Sunday, June 06, 2010

pickled & preserved

A16 fig. a: this guy means business

Nate Appleman has since moved on to the bright lights of the big city and a starring role at Pulino's, the Bowery bar & pizzeria that is restaurateur Keith McNally's latest joint, but the A16 cookbook (A16: Food + Wine), which documents Appleman's days in San Francisco and his partnership with Shelley Lindgren, remains one of our faves of the last couple of years.

A16 fig. b: A16, the book

And one of the things that we admire the most about the A16 cookbook, and about Appleman's technique, is his insistence on the pickling and preserving of the freshest ingredients at the height of season in order to develop a veritable arsenal of flavors at one's disposal. Appleman's hardly the only one to cultivate this approach--this is obviously a highly traditional approach to cuisine--but not everyone is as committed to this culinary philosophy as Appleman is, not everyone has his flair when it comes to combining flavors, and not everyone's got his tattoos. There's a reason Appleman was the recipient of a James Beard Foundation Rising Star award last year.

Anyway, leafing through A16: Food + Wine can be a little bit frustrating at times, precisely because of this insistence on preserving. The book is full of tantalizing recipes that require you to have built up your pantry first. But build up your pantry even just a little, and all of a sudden the world according to Nate begins to open up for you, and the beauty and simplicity of so many of his recipes will have you diving right in.

Take Appleman's recipe for Preserved Meyer Lemons. The recipe looks like this:

Preserved Meyer Lemons

8 Meyer lemons
a generous amount of kosher salt
freshly squeezed Meyer lemon juice, as needed

Wash the lemons well and dry them with a towel. Working from the blossom end of the lemon, quarter each of them with a paring knife, stopping just before you cut through the stem end. Each lemon will look like 4 separate wedges held together by the intact stem end.

Working from the blossom end, pack the inside of each lemon with about two heaping tablespoons of salt. Place the lemons in a large canning jar in which they fit snugly, and cover with a generous layer of salt. Cover the jar tightly and leave it out at room temperature for a couple of days, or until the lemons submerge themselves in their own juice. If the lemons do not release enough juice, add freshly squeezed lemon juice to cover. Refrigerate the jar for at least three weeks before using, checking in on the lemons every now and then to make sure they're still submerged in their juice. The lemons will keep indefinitely if they are completely covered with juice.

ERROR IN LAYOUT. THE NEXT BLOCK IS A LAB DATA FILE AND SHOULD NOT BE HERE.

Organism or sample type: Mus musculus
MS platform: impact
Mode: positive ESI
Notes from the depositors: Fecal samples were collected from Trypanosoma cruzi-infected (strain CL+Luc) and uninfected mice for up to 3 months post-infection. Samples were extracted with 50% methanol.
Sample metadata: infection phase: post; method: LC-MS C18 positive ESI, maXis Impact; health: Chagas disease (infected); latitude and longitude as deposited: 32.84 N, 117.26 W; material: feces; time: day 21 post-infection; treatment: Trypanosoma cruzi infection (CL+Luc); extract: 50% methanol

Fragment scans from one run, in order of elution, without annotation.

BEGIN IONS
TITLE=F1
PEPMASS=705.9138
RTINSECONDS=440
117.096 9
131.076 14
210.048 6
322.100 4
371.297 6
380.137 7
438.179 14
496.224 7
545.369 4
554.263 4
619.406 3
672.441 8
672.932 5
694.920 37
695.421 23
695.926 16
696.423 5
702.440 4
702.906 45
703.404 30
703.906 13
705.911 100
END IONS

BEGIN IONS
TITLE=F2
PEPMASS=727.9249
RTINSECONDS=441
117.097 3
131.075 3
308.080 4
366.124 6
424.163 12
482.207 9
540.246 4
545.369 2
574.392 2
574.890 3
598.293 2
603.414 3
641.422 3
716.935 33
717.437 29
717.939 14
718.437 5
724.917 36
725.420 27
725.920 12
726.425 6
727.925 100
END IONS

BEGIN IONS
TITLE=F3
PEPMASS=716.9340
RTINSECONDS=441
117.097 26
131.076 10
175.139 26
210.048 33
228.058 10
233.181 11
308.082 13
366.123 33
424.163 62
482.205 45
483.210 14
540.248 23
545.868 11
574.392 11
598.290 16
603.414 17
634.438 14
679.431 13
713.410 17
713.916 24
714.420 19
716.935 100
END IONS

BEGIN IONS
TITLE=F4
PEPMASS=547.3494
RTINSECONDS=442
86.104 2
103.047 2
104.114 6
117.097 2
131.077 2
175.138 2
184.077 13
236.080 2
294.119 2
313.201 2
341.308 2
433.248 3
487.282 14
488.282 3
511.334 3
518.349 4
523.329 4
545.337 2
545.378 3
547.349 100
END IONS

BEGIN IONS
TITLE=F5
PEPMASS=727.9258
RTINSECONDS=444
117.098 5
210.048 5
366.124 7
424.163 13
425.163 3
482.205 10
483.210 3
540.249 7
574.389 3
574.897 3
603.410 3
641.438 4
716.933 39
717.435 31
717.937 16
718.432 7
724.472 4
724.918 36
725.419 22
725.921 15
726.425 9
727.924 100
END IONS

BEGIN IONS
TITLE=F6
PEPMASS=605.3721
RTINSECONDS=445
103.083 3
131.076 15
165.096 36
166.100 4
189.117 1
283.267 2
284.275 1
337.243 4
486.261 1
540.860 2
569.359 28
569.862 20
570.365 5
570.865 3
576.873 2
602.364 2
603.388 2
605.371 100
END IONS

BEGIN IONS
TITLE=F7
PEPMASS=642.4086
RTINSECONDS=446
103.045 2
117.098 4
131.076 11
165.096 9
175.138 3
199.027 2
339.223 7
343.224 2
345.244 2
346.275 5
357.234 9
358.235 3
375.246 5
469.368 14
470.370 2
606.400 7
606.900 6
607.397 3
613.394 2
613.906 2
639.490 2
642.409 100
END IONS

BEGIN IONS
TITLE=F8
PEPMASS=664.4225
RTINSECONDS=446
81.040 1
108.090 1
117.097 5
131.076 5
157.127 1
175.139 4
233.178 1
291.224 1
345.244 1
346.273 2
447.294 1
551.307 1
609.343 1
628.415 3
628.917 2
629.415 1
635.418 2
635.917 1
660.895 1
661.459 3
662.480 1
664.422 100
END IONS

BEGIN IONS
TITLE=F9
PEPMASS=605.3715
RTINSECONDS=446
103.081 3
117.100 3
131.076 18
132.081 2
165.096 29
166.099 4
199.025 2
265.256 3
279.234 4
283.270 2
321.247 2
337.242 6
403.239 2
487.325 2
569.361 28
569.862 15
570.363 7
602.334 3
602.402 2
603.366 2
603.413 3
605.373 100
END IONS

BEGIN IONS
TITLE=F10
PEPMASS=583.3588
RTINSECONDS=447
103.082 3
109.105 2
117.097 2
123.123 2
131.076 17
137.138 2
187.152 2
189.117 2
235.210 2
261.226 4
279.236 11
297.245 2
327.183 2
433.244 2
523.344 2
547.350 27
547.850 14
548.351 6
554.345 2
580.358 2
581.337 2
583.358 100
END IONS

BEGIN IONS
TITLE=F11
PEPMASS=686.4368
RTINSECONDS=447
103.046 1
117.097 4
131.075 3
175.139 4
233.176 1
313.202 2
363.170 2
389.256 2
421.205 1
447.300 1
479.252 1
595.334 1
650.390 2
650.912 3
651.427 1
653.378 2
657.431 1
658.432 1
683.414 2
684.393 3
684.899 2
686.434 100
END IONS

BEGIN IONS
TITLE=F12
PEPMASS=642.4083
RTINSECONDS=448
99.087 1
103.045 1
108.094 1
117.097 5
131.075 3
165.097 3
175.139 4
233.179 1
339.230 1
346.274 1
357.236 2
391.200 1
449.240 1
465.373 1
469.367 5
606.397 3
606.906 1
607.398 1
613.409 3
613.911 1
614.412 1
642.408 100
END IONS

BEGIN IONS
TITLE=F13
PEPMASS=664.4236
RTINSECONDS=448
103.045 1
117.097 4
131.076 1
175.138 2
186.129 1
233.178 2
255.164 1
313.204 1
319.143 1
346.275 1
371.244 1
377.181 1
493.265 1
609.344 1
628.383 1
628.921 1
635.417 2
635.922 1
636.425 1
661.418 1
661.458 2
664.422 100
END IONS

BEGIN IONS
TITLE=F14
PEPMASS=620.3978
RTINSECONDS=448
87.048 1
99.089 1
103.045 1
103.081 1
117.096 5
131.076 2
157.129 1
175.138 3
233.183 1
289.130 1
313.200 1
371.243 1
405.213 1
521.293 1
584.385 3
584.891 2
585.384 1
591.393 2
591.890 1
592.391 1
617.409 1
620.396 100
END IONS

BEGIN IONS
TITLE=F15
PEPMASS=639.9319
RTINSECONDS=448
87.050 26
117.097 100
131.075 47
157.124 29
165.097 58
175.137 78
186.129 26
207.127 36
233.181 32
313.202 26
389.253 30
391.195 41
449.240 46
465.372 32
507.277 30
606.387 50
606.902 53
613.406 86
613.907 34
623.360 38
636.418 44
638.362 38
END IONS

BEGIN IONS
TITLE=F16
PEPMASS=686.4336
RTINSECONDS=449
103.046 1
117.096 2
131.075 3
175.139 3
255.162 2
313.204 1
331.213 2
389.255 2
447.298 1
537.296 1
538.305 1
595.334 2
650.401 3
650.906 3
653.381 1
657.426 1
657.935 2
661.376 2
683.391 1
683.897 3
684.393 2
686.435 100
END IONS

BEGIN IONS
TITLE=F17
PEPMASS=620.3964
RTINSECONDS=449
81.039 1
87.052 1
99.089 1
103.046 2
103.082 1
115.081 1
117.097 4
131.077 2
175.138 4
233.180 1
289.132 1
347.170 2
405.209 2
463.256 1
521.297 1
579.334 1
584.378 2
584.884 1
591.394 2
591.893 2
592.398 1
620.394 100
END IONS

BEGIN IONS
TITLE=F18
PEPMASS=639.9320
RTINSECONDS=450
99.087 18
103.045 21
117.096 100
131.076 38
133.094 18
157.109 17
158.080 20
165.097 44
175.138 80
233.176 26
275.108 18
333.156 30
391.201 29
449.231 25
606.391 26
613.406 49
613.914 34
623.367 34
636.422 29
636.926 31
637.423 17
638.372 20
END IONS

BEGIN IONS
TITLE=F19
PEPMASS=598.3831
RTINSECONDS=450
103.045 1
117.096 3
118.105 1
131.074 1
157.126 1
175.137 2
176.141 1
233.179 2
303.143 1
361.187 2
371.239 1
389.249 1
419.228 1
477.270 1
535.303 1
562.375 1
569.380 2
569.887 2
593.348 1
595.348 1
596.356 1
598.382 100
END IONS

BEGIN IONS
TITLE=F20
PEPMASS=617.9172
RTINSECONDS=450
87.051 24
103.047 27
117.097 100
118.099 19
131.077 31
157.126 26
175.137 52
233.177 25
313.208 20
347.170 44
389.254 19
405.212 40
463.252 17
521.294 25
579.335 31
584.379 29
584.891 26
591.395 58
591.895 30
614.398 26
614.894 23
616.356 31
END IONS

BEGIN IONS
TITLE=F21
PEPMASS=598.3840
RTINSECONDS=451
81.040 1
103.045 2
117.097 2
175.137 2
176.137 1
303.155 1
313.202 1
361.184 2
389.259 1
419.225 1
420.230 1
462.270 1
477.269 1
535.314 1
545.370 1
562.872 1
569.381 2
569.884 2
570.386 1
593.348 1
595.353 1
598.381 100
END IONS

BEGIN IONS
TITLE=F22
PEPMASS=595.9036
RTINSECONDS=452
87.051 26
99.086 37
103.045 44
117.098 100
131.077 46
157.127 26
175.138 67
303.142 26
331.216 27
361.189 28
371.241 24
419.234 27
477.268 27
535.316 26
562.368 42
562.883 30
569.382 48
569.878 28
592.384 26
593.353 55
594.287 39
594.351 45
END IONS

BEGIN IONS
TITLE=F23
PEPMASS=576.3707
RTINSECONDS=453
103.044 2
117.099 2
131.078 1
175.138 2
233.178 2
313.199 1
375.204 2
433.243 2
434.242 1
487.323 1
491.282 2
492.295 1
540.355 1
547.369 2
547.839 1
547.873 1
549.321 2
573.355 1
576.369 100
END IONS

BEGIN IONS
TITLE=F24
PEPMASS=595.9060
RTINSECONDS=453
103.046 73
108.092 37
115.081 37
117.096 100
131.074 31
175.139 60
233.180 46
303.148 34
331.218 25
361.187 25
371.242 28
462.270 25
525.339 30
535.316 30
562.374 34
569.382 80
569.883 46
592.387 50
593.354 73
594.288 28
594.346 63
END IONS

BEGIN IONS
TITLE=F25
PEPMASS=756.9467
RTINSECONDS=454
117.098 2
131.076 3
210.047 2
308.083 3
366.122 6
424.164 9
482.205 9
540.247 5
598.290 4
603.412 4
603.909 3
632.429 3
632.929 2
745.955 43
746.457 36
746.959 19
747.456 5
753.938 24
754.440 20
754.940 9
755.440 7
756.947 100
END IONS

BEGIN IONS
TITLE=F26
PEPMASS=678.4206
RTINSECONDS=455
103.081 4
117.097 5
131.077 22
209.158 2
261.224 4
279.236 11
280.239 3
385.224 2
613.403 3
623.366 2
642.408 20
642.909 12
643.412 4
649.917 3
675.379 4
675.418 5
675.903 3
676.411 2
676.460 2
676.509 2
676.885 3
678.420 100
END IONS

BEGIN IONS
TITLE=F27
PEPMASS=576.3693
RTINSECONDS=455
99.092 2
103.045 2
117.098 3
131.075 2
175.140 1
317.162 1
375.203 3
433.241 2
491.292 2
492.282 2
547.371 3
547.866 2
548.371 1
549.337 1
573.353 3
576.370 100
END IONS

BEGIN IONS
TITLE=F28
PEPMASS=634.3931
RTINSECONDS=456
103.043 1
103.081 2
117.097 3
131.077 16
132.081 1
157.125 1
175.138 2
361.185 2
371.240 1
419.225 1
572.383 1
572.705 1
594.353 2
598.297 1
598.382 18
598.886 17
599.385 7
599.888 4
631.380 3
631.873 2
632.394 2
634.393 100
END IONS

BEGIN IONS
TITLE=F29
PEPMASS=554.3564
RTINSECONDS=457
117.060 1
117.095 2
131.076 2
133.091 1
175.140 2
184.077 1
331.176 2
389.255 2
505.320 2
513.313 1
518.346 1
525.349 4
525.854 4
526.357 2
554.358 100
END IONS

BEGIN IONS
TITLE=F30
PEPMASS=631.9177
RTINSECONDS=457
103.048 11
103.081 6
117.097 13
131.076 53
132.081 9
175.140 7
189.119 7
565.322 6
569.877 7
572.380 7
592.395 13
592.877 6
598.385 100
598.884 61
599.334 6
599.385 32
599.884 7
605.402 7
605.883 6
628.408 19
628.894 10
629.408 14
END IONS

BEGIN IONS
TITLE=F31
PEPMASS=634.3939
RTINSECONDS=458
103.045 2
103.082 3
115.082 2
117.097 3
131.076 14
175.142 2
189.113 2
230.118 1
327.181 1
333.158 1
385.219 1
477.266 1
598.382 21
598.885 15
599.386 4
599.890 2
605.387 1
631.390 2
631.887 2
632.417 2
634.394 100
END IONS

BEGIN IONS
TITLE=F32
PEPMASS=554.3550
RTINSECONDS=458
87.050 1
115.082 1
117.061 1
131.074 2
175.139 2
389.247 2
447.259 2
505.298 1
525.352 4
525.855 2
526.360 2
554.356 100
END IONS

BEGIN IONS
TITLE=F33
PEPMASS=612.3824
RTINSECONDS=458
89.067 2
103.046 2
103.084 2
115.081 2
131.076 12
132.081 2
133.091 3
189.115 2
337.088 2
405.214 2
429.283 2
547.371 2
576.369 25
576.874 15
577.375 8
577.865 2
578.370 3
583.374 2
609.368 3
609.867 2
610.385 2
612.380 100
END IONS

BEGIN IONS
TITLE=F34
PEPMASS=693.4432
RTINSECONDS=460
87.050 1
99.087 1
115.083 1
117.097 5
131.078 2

To use a preserved lemon, slice off the still-attached stem end to separate the wedges. Using a sharp paring knife, remove the flesh and the pith from the rind and discard them. Soak the rind in cold water for 30 minutes to leach out the excess salt, and then mince the amount of rind called for by the recipe. Any leftover cleaned rind can be kept, submerged in water, for up to one week in the refrigerator.

Clearly, you're going to have to plan ahead on this one (unless you happen to have a source for preserved lemons in your hometown), but once you've made them, not only do you have a seriously phenomenal ingredient on-hand, one that you could use for all kinds of North African, Spanish, and Italian preparations, but you also have a key ingredient allowing you to make such A16 knockouts as Braised Halibut with Pistachios, Preserved Meyer Lemon, and Capers.

A jar of Preserved Meyer Lemons is like a beam of sunshine radiating out of your refrigerator every time you open it, but don't get hung up on getting Meyer lemons if you live somewhere where they're unavailable or overly cost-prohibitive, or if you missed the season--just find yourself the best, most fragrant, wax-free, and possibly organic lemons you can afford. You won't regret it. And, again, if you happen to live somewhere where you can buy preserved lemons at your local Moroccan, North African, or Middle Eastern specialty foods store, feel free to cut corners.

But let's say you've got the time and the patience. When you've aged a jar of those beautiful preserved lemons to perfection, you can go ahead and make this dish:

grilled shrimp with preserved lemon, etc. fig. c: shrimp by A16

Grilled Shrimp with Pickled Peppers, Preserved Meyer Lemon, and Toasted Almonds.

Looks and sounds tasty, right?

Now, the thing is, in order to do so, you'll need one more batch of preserves--Appleman's Pickled Peppers--but fret not, these only take an hour or two to make. And while the original A16 recipe calls for Gypsy Peppers, a sweet pepper that's in the same general category as Italian fryers, certain Hungarian peppers, and sweet banana peppers, use whatever flavorful mild to medium-hot pepper you have available where you live. You can even go with a little heat, if you like--the peppers become a little milder after they've been pickled, and the recipe calls for the addition of some jalapeños anyway.